This is a picture of me in 1994. I was 29 years-old and was on my fifth year in Taiwan.
I was wearing a Sun Yat-sen suit which had passed as office wear for Kuomintang functionaries decades previous when air conditioning wasn’t ubiquitous.
Initially I bought the suit as a fun piece of local history, having it made at an old-time tailor shop near where I lived to the north of Taipei. I wore it to work and found the lack of reaction comforting, my foreign friends remarking that generally only men 50 and older wore such things. My Chinese friends might have thought it odd as well but were probably too polite to tell me.
At the time of this photo I wore the suit with seriousness and appreciation for all that Taiwan had given me. My friend Lawrence, sitting next to me, was a spiritual man who understood that philosophical explorations took many forms. He enjoyed wearing a traditional scholar’s gown while he did different artistic endeavors. He played the zither, practiced tai chi sword and calligraphy, and had a special room in his apartment outfitted with paper screens and tatami mats for meditation and contemplation.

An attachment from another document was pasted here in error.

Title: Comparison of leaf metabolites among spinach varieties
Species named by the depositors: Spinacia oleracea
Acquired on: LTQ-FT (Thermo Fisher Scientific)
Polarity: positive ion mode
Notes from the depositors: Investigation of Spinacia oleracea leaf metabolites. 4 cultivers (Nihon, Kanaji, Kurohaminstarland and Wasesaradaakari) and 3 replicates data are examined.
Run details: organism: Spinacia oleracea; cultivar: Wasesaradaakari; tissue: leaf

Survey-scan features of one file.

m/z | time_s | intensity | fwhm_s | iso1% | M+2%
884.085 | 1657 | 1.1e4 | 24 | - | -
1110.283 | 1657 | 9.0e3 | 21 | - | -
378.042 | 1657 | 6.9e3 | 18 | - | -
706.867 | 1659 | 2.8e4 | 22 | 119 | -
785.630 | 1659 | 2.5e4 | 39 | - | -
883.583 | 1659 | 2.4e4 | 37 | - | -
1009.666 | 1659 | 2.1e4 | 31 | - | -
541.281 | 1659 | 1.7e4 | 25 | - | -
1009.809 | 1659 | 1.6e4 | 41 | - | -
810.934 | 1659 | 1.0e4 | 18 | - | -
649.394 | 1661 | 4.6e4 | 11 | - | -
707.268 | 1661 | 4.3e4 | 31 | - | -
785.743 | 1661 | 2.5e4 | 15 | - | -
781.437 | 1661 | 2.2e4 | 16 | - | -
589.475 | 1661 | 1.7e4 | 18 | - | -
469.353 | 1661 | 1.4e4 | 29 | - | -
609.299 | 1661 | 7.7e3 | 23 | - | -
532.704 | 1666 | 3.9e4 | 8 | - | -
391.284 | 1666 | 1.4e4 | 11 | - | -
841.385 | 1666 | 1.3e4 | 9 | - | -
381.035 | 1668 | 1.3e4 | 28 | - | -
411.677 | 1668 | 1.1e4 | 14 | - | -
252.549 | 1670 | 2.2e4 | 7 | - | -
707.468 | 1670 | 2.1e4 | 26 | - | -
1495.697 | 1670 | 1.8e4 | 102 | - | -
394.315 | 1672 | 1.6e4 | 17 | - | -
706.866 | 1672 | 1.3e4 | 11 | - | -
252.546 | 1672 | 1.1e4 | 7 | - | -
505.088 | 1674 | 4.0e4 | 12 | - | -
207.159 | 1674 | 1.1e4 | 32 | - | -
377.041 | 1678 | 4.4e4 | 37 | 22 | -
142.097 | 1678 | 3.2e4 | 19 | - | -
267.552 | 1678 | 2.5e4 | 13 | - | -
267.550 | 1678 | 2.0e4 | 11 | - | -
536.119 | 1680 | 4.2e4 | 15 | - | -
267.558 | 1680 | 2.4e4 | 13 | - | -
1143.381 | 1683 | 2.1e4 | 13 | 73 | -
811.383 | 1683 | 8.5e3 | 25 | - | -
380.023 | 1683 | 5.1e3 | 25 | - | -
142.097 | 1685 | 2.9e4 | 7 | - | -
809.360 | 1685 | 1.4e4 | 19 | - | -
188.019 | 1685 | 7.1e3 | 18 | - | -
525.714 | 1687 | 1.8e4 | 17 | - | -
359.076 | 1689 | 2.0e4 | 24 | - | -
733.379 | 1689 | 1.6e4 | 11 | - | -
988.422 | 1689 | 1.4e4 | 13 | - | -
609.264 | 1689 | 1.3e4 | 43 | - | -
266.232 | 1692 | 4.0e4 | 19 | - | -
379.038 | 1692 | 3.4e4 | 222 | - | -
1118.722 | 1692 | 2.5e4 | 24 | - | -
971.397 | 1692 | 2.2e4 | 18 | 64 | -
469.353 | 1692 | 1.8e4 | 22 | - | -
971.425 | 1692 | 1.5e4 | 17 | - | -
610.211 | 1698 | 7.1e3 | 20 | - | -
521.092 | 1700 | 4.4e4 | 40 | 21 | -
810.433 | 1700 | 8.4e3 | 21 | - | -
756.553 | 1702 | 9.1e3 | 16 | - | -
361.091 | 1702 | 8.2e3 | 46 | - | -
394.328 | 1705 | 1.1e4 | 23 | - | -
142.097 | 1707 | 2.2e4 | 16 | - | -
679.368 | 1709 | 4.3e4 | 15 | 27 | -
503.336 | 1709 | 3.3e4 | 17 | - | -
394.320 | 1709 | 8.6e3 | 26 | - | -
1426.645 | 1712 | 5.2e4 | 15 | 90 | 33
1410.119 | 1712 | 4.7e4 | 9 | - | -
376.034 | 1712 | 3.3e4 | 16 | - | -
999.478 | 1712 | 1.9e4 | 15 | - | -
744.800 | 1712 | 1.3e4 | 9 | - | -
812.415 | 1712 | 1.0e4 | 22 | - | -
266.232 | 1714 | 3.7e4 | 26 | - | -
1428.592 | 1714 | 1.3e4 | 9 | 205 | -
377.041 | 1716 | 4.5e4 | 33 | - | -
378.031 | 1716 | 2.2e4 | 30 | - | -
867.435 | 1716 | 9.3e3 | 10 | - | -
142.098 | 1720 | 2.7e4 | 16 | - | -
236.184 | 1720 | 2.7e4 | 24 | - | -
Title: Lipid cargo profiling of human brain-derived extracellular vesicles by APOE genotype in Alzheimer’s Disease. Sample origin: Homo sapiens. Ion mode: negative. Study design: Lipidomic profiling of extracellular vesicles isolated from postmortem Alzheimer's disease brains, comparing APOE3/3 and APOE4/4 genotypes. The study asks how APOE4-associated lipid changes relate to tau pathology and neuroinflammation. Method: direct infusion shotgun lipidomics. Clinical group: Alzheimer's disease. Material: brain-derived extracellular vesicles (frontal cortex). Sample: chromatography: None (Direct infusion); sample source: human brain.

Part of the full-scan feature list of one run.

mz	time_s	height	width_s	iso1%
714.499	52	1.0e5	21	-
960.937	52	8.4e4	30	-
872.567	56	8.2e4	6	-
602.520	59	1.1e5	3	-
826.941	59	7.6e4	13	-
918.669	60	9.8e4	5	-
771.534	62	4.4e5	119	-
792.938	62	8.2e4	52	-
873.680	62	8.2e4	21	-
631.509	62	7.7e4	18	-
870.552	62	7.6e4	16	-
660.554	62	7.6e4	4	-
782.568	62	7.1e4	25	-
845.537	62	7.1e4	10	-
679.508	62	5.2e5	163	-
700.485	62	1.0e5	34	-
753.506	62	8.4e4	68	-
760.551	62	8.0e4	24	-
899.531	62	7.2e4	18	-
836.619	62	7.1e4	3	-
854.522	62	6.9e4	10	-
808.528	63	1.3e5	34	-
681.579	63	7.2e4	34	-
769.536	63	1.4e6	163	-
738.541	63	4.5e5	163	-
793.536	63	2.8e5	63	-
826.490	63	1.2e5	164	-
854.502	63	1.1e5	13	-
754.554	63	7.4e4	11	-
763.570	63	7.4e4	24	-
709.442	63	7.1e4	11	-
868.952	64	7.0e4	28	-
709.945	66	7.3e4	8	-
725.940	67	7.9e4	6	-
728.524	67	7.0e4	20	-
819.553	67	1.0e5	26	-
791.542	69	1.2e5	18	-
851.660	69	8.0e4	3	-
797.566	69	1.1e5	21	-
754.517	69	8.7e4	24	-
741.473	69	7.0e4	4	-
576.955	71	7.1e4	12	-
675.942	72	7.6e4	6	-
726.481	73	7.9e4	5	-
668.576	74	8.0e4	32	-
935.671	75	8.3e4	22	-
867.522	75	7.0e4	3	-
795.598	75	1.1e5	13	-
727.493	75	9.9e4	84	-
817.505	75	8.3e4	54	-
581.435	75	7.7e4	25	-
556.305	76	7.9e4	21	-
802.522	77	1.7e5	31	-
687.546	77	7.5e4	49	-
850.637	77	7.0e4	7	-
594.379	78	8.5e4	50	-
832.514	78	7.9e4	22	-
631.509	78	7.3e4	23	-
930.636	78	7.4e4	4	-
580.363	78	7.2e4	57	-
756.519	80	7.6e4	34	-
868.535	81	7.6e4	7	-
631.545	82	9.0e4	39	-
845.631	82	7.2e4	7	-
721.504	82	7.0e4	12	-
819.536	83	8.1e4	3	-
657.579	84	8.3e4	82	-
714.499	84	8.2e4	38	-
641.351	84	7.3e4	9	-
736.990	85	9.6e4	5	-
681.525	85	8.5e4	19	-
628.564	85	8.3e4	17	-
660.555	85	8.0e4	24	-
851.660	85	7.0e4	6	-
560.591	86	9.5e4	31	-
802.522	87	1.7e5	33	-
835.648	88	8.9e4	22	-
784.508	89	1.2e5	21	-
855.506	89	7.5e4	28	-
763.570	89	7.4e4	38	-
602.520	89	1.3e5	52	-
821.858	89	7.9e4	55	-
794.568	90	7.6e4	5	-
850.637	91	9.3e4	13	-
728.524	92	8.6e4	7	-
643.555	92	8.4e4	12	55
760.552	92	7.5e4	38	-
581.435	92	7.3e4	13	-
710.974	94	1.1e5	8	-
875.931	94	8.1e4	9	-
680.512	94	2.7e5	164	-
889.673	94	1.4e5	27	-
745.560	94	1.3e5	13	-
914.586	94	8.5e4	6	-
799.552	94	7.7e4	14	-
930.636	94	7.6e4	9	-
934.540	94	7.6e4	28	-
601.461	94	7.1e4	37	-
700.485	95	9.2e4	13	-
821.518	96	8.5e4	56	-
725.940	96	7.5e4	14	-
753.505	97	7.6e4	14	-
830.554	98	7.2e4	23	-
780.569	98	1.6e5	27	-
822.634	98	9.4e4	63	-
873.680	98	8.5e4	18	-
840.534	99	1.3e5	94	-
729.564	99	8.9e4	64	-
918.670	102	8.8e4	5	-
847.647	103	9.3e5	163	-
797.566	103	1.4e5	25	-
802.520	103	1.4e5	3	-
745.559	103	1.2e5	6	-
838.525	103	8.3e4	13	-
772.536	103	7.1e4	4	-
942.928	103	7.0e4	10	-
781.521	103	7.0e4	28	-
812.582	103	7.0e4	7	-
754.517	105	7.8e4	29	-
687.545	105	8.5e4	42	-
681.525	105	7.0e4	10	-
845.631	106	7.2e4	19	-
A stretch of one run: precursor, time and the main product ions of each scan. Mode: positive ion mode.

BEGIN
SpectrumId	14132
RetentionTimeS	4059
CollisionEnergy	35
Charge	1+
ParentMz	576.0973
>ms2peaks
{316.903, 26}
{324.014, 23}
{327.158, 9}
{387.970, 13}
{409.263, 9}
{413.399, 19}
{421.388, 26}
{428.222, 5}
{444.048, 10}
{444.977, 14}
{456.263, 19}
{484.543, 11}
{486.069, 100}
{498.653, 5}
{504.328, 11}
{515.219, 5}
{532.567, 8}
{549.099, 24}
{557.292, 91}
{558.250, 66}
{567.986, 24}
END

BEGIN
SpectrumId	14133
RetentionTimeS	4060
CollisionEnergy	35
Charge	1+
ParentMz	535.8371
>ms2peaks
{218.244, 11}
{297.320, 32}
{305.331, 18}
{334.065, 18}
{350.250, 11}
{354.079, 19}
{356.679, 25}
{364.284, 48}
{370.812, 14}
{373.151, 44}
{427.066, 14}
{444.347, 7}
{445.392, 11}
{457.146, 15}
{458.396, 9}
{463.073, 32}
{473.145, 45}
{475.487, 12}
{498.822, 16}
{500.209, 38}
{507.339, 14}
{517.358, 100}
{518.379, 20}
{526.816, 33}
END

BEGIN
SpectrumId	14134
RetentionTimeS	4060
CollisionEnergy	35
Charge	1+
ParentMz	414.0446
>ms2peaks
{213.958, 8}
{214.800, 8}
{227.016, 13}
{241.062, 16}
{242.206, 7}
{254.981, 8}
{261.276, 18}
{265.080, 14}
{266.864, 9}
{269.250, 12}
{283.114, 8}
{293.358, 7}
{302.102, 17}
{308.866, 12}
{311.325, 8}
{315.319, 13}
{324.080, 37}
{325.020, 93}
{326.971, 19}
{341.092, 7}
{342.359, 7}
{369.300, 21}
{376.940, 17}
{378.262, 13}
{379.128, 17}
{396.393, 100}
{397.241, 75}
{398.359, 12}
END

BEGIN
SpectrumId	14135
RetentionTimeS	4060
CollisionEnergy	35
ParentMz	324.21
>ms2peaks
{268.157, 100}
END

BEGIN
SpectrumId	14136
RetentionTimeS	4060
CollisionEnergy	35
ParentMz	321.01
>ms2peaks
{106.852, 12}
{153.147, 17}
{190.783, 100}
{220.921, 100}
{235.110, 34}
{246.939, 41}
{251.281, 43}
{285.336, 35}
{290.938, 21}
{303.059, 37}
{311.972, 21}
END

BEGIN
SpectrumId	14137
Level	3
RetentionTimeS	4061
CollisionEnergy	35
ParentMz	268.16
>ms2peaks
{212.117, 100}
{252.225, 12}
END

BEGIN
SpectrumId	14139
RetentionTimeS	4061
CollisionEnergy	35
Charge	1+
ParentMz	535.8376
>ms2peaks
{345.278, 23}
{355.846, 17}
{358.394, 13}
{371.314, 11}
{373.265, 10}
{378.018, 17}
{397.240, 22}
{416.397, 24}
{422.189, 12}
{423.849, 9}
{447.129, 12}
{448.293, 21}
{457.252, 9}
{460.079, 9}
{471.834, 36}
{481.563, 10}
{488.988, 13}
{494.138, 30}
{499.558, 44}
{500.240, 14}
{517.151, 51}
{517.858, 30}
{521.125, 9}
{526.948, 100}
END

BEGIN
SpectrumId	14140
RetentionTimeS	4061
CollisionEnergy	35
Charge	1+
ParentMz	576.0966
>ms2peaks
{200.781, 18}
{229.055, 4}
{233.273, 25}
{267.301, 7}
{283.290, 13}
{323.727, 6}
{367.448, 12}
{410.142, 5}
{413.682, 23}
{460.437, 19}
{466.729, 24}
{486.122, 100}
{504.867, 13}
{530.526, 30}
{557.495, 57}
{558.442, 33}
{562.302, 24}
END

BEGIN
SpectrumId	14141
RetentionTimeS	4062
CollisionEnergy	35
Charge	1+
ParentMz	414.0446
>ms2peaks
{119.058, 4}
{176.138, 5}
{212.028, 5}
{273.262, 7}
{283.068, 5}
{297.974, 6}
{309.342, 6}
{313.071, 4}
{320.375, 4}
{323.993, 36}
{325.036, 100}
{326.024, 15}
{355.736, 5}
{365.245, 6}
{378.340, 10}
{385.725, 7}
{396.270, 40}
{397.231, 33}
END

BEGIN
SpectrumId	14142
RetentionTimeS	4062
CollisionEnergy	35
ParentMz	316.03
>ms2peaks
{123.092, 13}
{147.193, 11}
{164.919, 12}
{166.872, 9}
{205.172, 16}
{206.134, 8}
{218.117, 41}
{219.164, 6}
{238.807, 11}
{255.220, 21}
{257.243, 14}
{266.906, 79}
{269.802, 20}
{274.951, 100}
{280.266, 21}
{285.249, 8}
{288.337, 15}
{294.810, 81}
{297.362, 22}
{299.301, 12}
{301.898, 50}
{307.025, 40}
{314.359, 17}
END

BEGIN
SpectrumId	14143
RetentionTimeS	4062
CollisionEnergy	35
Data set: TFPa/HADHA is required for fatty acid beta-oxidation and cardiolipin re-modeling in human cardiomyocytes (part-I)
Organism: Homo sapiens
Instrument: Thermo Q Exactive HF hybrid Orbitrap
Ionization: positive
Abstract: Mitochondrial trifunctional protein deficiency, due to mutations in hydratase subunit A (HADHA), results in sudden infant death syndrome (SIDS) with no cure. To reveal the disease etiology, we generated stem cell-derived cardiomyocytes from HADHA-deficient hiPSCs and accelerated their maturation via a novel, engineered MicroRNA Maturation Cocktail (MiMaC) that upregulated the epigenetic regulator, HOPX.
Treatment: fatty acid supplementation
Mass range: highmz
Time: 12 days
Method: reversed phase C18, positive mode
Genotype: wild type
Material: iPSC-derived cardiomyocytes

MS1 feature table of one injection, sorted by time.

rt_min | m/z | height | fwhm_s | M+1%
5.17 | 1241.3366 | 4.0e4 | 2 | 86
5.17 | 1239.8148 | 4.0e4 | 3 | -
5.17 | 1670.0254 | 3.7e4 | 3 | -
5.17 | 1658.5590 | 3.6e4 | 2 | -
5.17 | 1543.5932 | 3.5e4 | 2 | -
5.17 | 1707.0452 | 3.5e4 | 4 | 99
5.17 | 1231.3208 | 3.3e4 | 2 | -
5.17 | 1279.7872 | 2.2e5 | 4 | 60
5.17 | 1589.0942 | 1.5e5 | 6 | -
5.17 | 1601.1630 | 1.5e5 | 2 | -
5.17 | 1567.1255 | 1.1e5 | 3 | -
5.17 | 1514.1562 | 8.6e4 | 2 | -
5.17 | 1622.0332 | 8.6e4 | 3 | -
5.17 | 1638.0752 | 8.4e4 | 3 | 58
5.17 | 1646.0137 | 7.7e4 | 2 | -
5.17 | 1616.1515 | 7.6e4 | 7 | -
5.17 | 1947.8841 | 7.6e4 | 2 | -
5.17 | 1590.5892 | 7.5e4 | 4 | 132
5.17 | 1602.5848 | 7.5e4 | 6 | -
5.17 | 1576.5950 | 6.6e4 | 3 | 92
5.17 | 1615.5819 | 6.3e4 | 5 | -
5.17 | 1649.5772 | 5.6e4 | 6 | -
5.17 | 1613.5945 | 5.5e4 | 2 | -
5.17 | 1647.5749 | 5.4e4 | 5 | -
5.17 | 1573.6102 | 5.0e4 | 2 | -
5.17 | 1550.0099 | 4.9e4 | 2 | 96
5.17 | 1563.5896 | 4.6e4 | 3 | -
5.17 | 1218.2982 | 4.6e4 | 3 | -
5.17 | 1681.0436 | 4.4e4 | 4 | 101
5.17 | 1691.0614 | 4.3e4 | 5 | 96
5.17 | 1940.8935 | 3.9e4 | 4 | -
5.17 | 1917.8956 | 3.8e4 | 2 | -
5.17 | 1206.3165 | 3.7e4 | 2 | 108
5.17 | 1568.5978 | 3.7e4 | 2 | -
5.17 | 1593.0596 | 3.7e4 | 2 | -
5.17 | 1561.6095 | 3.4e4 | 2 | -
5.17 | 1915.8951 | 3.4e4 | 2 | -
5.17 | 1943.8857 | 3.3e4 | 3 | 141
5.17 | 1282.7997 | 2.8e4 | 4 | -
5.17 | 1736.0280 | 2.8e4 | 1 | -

I explained that I wanted a photo in the traditional style to mark my time in Taiwan. Lawrence understood immediately and set up the chairs and told me to not smile.
I suspect this type of thing wouldn’t be considered acceptable today – the suit, the attitude, another example of a white guy appropriating another culture. I can understand that.
Looking back, I worry that I was giving overt support to the Republic of China’s nationalists, weighing in on a political debate far beyond my purview.
I suspect all the above are equally true. Still, a nice memory.